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Five reasons Manchester United are still years behind Man City after Liverpool FC mauling – Stuart Brennan

Few people who were inside Anfield last month as Liverpool and Manchester City fought out a high-quality 2-2 draw were in any doubt that they were watching the two best teams in the country.

There was a strong argument that they could even be watching the two best sides on the planet, although Chelsea might have a legitimate protest, and a resurgent Bayern Munich could stake a claim, too.

And after the Merseysiders’ 5-0 humiliation of Manchester United, the narrative at the start of the season, of a potential four-way fight for the title, starts to look a little sickly.

That result was no great surprise – Paul Scholes got some stick for being a killjoy when he pointed out the truth, that the Reds would come a cropper if they played the same way against Jurgen Klopp’s team as they did against Atalanta.

Chelsea, Liverpool and City have hardly broken away, and there is still time for things to change, but right now they look like the only squads equipped to go the distance.

The default mode for anyone outside City trying to analyse why they are so good is to point to the money they have spent – and that is undeniably a big factor.

But United have also made huge investments over the last decade, and have out-spent City significantly in the past three years.

To suggest it is the tired old “oil money” cliche which has proved to be the difference is lazy, and a strict case of United being in denial over the truth.

The fact is that City are a better-run club than their old rivals, from the top down, and narrowing down the many facets of that would take some doing.

But to give a broad outline, here is why City have consistently out-performed United, on and off the pitch, for the past eight years.

The plan

The Blues’ new owner Sheikh Mansour was derided as a rich man buying a plaything when he took over in 2008, but nothing could be further from the truth.



Sheikh Mansour bought Manchester City in 2008.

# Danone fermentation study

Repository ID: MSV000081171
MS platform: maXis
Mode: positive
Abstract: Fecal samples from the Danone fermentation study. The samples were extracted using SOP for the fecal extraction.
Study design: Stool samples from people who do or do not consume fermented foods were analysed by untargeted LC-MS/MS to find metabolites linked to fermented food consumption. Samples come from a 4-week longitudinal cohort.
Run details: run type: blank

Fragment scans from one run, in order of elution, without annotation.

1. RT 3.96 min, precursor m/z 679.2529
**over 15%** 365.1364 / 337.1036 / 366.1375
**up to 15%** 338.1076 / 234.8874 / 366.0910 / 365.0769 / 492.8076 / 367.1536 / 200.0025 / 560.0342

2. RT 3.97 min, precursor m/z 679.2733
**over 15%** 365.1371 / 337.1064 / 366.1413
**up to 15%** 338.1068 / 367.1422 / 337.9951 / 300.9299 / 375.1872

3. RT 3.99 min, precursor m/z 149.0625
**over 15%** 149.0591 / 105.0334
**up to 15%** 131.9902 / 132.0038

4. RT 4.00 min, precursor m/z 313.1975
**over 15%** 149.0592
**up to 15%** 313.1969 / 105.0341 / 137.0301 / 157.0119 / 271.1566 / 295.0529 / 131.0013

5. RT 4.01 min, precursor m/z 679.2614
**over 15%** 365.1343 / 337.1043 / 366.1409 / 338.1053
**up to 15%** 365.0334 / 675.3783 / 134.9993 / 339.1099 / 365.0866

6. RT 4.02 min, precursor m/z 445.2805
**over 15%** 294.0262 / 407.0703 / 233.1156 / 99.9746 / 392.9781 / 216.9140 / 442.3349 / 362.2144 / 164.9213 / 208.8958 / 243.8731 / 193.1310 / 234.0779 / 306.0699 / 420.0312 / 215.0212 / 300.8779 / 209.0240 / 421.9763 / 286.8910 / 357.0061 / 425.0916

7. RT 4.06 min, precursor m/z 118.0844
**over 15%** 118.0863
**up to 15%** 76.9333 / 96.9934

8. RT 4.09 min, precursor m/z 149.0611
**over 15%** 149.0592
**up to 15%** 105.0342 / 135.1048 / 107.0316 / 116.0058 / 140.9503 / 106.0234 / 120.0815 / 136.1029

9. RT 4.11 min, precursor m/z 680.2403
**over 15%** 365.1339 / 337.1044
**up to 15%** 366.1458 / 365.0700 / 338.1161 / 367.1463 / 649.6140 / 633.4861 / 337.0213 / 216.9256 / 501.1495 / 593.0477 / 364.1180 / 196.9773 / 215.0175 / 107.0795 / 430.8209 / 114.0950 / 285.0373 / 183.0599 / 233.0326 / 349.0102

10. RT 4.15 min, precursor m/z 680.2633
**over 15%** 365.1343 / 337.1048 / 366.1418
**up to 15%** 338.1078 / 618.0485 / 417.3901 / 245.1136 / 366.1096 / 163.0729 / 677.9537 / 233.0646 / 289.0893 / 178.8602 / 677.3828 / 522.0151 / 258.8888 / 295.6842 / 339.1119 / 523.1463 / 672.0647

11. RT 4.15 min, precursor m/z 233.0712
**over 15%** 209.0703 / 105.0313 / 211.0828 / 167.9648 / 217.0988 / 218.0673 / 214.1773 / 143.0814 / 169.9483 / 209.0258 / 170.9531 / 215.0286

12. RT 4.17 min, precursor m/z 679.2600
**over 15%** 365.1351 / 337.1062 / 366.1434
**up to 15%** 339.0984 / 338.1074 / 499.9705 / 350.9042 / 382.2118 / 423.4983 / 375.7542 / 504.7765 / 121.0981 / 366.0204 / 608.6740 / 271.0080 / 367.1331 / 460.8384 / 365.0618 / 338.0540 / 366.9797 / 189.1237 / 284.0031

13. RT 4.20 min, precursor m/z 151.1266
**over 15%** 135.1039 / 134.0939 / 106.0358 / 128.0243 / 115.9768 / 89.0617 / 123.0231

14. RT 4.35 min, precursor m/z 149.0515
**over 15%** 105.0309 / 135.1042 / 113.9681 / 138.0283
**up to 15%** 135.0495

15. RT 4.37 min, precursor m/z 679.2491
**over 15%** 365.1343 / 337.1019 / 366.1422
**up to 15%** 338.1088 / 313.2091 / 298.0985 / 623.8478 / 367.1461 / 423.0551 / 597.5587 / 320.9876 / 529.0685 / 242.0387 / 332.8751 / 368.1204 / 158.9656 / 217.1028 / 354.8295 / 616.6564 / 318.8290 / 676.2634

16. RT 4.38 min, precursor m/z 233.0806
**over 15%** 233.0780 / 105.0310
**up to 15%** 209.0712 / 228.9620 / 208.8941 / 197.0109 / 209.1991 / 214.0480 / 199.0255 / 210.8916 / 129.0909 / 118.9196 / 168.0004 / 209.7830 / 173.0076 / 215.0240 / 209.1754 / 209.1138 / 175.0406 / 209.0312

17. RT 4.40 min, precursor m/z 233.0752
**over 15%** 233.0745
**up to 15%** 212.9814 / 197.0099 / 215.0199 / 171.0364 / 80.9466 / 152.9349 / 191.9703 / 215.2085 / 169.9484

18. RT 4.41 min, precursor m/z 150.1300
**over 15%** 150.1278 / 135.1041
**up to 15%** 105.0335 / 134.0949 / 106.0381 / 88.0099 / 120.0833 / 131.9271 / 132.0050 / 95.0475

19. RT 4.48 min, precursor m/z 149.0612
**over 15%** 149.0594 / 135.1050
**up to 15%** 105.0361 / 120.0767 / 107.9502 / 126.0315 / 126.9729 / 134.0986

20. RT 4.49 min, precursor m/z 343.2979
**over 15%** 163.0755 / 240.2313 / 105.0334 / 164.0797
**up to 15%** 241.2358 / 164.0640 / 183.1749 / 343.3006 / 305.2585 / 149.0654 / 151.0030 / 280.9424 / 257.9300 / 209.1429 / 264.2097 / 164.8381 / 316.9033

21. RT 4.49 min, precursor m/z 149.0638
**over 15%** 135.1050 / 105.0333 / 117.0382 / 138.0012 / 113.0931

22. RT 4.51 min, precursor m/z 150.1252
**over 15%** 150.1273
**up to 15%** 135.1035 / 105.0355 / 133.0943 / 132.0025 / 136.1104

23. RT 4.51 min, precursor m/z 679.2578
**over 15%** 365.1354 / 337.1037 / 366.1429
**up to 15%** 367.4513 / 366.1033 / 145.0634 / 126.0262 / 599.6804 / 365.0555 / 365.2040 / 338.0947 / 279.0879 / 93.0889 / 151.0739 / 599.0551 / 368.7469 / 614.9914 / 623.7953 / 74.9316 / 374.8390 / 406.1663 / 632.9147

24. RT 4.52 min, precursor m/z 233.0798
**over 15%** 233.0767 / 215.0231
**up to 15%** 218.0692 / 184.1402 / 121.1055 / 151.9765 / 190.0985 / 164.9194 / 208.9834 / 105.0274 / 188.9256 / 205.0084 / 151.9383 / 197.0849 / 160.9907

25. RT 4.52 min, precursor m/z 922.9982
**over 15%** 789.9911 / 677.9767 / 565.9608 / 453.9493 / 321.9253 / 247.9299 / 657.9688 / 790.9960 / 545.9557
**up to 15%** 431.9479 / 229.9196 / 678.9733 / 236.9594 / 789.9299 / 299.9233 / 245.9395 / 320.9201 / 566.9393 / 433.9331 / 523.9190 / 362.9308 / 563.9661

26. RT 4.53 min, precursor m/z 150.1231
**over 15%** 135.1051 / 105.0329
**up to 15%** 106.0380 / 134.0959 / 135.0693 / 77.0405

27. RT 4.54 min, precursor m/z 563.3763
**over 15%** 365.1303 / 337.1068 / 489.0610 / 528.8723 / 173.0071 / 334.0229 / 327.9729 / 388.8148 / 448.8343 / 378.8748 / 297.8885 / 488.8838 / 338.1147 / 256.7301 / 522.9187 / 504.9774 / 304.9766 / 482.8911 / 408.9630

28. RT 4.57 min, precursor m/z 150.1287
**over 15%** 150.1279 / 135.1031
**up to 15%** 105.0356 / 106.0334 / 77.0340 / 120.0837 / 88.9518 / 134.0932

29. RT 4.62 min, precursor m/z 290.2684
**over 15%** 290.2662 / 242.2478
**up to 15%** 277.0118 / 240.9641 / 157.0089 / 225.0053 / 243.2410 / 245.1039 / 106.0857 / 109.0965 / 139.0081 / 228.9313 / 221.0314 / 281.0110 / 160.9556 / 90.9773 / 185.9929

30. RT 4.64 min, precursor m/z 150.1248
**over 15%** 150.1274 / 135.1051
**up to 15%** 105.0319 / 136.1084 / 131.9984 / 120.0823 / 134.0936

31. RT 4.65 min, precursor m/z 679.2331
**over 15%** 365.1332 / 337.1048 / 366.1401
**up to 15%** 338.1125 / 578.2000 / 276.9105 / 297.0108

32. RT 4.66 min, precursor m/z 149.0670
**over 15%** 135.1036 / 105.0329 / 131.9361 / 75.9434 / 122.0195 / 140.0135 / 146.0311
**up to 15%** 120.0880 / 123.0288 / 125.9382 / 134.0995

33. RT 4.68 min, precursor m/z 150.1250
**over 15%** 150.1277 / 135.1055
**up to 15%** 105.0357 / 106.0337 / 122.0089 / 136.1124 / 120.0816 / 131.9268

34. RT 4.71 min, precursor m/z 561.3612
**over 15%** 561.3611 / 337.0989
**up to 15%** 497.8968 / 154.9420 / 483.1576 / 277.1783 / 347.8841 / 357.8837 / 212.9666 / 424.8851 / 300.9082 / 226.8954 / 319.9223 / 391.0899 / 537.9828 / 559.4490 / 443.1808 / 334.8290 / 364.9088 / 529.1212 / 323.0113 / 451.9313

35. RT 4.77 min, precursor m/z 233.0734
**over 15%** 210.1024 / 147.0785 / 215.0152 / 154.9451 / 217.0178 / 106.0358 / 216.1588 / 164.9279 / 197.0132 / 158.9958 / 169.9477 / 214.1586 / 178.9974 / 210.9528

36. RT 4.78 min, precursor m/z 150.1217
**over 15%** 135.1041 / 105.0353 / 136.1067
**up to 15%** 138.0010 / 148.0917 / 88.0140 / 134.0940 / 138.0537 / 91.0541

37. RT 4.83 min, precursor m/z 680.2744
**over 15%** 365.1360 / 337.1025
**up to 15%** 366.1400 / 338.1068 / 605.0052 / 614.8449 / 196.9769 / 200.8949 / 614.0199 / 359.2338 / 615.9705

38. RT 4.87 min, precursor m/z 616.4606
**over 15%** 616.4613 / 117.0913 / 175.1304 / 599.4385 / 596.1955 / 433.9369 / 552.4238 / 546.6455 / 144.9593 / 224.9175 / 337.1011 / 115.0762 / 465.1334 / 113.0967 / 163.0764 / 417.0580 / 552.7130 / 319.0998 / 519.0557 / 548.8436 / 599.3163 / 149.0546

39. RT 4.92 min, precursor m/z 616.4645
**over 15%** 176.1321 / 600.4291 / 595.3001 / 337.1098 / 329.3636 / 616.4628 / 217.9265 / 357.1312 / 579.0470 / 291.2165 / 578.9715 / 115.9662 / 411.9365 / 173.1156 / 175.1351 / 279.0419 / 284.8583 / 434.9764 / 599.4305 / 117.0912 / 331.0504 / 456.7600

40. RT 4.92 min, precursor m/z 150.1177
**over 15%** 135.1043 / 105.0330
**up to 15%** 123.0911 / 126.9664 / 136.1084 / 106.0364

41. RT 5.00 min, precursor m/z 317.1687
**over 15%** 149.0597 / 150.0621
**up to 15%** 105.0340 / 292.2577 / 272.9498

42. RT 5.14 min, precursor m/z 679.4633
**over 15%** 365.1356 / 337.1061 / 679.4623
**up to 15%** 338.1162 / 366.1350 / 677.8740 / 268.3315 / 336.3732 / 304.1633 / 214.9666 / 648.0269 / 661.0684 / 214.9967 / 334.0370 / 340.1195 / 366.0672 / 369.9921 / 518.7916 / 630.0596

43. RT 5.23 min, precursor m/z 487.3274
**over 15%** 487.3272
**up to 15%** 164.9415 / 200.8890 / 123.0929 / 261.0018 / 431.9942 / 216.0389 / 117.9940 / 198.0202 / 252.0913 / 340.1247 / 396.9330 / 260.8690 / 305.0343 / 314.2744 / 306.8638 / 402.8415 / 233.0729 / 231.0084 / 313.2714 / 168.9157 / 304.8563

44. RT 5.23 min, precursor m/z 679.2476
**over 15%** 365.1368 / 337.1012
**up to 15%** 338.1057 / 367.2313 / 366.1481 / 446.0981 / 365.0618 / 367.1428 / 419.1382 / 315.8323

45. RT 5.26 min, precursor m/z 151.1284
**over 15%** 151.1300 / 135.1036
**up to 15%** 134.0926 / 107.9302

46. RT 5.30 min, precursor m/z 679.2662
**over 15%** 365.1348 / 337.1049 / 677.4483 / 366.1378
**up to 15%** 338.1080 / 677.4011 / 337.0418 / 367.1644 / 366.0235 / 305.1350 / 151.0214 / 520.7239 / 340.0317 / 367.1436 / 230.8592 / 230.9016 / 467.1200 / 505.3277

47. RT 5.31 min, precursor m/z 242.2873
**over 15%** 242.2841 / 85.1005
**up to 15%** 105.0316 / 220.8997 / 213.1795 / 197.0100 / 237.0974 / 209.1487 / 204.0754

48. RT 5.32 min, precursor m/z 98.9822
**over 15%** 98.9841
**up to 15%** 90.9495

Behind the lurid headlines about bids for superstar players, the telling investment was in the infrastructure.

Money was spent on developing the academy, training ground, and every department of the club, from diet and nutrition to the commercial department.

That, along with the cash spent on the squad, meant City have been able to reach, and then surpass, United’s level, and sustain it.

United have had big academy successes like Mason Greenwood and Marcus Rashford, but City have trumped them with Phil Foden, and have more coming through, notably Cole Palmer, Liam Delap, Romeo Lavia and James McAtee.

The revamp of the commercial side means the Blues are now self-sustaining and able to compete with United financially without falling foul of financial fair play rules.

Football director

United have resisted it for years, a legacy of the days when Sir Alex Ferguson ruled the roost at Old Trafford, and had his own mind in terms of a blueprint for the club, and strategic planning.

It was blindingly evident that once he had gone, that English model was outmoded, and if they wanted evidence of how vital having a director of football was, and how important it was to get the right man, they only had to look across town.

Brian Marwood did a good job for the Blues in the early days, bringing in stars like David Silva, Yaya Toure, Carlos Tevez and Sergio Aguero who made the initial transformation.

But as soon as it became apparent Pep Guardiola was a possibility as coach, the appointment of Txiki Begiristain to the post became crucial.

Begiuristain and Guardiola are steeped in the same Barcelona traditions and perceive football in the same way, so are rarely out of step when it comes to transfer policy.

By the time Guardiola took the reins in 2016, City had been moving towards a set-up that would fit the new manager like a glove.